Intimate injection partnerships are at elevated risk of high-risk injecting: a multi-level longitudinal study of HCV-serodiscordant injection partnerships in San Francisco, CA.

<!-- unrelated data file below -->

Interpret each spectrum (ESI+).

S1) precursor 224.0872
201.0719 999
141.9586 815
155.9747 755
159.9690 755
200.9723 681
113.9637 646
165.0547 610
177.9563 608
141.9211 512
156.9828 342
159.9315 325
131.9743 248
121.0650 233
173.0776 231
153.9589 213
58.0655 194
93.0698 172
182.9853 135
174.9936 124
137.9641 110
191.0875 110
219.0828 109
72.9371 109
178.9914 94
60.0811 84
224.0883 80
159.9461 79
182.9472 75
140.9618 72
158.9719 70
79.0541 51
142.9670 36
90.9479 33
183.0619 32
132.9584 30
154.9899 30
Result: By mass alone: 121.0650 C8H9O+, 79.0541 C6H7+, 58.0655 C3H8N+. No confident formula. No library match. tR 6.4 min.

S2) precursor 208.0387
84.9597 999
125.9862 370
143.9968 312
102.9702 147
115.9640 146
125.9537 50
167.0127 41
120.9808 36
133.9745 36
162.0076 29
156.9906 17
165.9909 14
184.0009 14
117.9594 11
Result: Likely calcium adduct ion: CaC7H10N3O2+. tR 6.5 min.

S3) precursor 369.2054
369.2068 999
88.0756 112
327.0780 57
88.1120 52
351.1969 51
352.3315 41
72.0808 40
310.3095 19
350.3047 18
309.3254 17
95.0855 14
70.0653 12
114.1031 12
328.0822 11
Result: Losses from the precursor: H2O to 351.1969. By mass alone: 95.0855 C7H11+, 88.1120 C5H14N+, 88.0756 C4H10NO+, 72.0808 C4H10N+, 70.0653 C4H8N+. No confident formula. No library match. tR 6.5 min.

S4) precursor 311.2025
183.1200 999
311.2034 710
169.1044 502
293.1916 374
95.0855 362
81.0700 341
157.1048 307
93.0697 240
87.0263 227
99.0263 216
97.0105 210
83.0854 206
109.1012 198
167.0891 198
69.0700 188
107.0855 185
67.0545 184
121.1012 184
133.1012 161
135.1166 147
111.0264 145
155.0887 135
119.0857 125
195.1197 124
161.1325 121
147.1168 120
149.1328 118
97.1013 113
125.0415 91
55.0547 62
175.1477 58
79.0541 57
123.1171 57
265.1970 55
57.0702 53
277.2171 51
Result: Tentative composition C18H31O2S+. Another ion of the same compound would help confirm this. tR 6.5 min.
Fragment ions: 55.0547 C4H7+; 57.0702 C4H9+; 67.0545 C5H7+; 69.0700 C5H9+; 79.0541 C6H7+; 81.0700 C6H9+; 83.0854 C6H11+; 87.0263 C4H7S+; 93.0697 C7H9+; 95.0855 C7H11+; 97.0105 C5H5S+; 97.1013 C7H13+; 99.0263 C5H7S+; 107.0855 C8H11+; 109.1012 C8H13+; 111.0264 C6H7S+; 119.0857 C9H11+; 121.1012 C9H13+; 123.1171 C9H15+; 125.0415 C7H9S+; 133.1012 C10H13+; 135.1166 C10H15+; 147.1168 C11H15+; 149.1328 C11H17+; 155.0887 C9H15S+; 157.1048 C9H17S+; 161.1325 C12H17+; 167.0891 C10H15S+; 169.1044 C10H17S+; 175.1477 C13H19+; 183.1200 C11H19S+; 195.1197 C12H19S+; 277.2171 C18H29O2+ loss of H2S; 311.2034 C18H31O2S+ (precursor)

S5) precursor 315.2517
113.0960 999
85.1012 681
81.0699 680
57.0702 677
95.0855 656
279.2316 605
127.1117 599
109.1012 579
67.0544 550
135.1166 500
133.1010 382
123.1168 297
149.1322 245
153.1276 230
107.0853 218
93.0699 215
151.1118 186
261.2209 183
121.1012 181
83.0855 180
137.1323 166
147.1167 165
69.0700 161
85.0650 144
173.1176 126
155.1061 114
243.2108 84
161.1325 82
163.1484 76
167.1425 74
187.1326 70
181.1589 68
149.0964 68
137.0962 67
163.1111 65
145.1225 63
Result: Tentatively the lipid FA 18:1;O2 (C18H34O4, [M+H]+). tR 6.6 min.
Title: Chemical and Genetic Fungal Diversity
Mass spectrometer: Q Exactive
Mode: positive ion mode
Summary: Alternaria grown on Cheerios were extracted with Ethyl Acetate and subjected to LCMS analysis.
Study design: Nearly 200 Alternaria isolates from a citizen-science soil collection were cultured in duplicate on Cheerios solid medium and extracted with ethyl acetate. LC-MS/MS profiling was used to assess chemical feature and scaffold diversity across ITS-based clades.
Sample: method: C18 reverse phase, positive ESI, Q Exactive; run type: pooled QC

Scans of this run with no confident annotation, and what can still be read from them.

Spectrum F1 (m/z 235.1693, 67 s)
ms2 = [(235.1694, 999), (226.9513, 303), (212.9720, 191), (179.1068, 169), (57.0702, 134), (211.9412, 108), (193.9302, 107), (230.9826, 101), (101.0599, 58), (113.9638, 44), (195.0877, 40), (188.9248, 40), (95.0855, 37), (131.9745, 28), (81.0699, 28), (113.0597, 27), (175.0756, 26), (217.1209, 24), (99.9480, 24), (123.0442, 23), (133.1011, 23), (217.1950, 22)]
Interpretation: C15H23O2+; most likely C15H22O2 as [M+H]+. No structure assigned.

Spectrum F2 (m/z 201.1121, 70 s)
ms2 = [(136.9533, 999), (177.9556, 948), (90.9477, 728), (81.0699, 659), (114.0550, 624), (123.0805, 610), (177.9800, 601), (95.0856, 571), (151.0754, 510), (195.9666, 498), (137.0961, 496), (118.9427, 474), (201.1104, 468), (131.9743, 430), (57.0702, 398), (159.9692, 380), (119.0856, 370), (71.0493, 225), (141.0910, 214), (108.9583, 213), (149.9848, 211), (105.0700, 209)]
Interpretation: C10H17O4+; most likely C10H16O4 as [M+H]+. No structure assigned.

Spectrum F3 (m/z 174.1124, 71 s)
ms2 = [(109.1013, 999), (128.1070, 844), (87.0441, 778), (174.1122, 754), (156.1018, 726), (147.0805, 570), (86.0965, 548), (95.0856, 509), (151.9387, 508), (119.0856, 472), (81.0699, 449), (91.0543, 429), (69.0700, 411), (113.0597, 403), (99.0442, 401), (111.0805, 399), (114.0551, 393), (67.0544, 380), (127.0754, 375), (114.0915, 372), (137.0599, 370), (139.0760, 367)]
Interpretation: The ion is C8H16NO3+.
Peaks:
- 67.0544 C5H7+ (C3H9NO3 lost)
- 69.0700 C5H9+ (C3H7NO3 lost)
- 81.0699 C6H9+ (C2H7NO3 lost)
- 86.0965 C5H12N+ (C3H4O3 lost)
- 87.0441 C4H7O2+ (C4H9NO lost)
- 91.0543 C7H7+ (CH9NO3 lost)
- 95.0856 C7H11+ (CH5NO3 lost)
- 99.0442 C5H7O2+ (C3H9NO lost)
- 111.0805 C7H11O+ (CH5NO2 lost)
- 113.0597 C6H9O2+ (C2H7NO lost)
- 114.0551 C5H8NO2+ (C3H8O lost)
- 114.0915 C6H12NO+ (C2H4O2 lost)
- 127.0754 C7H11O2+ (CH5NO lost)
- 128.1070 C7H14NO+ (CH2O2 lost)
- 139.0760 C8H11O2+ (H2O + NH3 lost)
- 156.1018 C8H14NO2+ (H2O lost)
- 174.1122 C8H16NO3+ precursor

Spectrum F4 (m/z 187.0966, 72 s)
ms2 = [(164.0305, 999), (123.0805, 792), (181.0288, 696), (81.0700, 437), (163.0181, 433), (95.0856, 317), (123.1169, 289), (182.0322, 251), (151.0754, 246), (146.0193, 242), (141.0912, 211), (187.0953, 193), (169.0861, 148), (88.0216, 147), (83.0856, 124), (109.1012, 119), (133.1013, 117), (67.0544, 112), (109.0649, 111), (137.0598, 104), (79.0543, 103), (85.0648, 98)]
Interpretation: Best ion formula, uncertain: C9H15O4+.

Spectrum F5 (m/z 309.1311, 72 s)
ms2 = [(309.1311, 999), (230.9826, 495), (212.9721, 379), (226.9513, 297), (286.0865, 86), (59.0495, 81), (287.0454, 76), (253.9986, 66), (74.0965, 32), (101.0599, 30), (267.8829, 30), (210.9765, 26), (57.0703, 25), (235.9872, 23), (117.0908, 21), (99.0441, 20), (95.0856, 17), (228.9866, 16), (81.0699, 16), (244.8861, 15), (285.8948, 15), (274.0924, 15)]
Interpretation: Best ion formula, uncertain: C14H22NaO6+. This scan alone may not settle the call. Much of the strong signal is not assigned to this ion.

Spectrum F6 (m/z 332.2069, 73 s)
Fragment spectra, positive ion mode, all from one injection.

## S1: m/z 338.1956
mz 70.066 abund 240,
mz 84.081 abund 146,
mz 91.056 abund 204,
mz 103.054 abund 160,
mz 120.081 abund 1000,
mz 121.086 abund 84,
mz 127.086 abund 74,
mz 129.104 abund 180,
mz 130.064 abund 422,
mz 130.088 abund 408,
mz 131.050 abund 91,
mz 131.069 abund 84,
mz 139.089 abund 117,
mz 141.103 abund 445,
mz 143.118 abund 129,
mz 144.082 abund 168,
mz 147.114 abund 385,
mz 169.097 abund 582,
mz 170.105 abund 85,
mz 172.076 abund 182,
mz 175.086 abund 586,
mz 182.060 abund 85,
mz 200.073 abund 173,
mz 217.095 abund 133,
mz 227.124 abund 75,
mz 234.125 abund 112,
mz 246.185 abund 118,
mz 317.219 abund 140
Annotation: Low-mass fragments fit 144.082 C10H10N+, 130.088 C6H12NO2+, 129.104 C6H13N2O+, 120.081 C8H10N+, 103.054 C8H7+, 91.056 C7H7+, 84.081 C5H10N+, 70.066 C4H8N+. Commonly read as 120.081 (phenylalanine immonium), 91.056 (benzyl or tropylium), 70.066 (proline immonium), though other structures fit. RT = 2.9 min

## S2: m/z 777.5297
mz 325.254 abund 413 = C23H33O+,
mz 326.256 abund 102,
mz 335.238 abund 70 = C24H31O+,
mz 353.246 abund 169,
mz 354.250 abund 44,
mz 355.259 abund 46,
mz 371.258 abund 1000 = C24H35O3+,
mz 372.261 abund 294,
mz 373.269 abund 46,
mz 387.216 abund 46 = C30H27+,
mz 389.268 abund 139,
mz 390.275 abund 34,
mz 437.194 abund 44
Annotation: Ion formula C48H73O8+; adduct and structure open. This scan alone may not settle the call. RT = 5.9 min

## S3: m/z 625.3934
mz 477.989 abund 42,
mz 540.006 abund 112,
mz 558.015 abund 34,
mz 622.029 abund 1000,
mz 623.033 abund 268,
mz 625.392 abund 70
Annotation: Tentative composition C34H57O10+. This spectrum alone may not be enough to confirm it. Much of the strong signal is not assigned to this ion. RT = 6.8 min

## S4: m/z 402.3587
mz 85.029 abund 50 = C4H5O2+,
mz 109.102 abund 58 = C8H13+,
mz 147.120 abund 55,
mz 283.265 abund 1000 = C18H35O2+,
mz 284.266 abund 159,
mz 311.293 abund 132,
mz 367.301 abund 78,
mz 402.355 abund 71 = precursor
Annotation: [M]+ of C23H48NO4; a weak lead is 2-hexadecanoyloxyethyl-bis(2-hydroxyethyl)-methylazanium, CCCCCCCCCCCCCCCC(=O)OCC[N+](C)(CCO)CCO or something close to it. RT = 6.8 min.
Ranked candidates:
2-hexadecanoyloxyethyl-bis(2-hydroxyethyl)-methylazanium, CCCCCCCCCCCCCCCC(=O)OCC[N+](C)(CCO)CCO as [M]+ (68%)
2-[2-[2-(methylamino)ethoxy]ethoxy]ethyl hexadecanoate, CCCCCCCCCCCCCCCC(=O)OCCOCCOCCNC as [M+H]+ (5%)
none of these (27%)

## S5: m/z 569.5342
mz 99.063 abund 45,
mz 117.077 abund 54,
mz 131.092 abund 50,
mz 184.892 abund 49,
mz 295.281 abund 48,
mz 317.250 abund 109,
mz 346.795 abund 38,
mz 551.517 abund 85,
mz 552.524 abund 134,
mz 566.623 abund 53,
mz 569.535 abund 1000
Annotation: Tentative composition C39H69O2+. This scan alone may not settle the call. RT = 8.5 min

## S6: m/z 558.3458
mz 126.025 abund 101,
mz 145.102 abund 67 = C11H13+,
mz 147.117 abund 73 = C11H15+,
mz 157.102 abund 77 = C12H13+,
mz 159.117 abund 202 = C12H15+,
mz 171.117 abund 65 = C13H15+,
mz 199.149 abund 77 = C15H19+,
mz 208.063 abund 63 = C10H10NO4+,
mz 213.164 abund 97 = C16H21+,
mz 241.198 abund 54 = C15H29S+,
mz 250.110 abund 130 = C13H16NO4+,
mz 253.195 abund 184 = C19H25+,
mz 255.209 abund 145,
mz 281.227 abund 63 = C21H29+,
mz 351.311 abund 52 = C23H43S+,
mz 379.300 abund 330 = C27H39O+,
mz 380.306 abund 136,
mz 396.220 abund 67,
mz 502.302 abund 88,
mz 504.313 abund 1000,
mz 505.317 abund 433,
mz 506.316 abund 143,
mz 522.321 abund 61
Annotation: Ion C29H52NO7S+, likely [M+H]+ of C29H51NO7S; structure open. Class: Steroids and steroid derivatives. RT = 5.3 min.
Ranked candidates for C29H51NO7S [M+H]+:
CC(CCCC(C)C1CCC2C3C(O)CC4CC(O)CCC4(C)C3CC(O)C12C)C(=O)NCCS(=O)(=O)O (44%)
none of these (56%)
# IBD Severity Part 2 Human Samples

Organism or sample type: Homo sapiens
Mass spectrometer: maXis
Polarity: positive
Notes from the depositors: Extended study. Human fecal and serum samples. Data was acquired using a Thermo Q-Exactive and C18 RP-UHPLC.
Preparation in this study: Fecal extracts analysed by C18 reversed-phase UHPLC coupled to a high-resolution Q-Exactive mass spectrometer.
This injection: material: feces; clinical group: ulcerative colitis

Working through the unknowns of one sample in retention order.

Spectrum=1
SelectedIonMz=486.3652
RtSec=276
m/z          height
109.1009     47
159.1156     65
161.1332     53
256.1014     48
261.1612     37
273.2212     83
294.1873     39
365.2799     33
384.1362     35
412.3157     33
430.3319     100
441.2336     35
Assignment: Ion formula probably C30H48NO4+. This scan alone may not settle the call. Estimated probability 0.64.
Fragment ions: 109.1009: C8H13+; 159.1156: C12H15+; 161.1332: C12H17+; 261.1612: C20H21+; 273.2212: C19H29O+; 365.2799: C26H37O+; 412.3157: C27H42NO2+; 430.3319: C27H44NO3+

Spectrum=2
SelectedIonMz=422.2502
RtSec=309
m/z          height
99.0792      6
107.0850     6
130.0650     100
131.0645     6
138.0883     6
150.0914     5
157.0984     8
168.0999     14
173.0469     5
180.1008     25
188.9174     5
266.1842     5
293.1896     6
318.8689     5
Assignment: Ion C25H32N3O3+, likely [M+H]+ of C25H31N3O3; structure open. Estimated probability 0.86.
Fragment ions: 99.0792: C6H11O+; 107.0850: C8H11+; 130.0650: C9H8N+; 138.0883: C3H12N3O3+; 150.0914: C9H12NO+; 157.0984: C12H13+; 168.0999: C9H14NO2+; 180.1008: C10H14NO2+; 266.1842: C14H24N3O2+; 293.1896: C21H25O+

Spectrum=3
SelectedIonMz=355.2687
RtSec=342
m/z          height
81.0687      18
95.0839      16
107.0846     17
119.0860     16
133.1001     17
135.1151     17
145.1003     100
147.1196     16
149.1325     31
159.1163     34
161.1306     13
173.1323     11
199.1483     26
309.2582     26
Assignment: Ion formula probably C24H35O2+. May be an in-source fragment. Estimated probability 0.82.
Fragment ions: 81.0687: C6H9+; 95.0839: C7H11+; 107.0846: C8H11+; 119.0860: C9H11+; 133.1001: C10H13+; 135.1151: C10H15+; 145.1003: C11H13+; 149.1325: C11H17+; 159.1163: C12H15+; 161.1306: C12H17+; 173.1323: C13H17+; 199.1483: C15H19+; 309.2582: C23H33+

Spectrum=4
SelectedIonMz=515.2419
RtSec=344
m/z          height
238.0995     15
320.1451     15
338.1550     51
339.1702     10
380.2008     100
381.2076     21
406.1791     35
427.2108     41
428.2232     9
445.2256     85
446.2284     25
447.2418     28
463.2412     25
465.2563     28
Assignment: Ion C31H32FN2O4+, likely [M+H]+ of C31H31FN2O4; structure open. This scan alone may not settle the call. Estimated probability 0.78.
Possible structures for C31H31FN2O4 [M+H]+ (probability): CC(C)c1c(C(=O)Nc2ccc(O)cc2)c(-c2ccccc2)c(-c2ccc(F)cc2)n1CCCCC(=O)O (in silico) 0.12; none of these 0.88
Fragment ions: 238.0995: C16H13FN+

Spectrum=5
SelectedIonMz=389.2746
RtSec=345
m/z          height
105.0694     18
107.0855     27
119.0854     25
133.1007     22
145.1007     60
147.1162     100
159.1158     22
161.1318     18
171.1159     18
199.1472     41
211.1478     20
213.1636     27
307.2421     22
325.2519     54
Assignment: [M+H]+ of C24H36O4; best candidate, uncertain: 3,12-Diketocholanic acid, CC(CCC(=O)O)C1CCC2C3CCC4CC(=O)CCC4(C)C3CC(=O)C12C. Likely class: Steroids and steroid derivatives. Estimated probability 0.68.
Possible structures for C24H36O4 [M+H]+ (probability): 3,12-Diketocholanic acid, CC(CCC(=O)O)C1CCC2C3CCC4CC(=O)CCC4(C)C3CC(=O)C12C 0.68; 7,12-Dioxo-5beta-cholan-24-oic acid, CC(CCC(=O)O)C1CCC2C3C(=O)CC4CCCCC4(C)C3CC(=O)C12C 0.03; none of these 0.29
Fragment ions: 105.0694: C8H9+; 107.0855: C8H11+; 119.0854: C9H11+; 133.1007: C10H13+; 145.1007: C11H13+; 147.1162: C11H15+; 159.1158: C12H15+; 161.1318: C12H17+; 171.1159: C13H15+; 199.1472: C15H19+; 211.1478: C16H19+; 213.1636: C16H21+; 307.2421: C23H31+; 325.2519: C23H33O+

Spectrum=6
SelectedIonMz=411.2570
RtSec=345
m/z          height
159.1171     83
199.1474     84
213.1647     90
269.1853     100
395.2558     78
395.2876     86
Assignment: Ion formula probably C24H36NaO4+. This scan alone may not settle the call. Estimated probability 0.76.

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It is increasingly recognized that the risk for HIV and hepatitis C (HCV) transmission among people who inject drugs (PWID), such as syringe sharing, occurs in the context of relationships between (at least) two people. Evidence suggests that the risk associated with injection behavior varies with injection partner types.We utilized longitudinal dyad-level data from a study of young PWID from San Francisco (2006 to 2013) to investigate the relationship-level factors influencing high-risk injecting within HCV-serodiscordant injection partners (i.e., individuals who injected together ≥5 times in the prior month). Utilizing data from 70 HCV-serodiscordant injection partnerships, we used generalized linear models to examine relationship-level predictors (i.e., partnership composition, partnership closeness, and partnership dynamics) of: (1) receptive syringe sharing (RSS); and (2) receptive cooker use (RCU), as reported by the HCV-negative injection partner.As reported by the "at-risk" HCV-negative injection partner, receptive syringe sharing (RSS) and receptive cooker use (RCU) were 19% and 33% at enrollment, and 11% and 12% over all visits (total follow-up time 55 person-years) resulting in 13 new HCV-infections (incidence rate: 23.8/100 person-years). Person-level factors, injection partnership composition, and partnership dynamics were not significantly associated with either RSS or RCU. Instead, intimate injection partnerships (those who lived together and were also in a sexual relationship) were independently associated with a 5-times greater risk of both RSS and a 7-times greater risk of RCU when compared to injecting only partnerships.Our findings suggest a positive, and amplified effect of relationship factors on injecting drug risk behaviors among young PWID injection partnerships. The majority of interventions to reduce injection drug use related harms focus on individual-based education to increase drug use knowledge. Our findings support the need to expand harm reduction strategies to relationship-based messaging and interventions.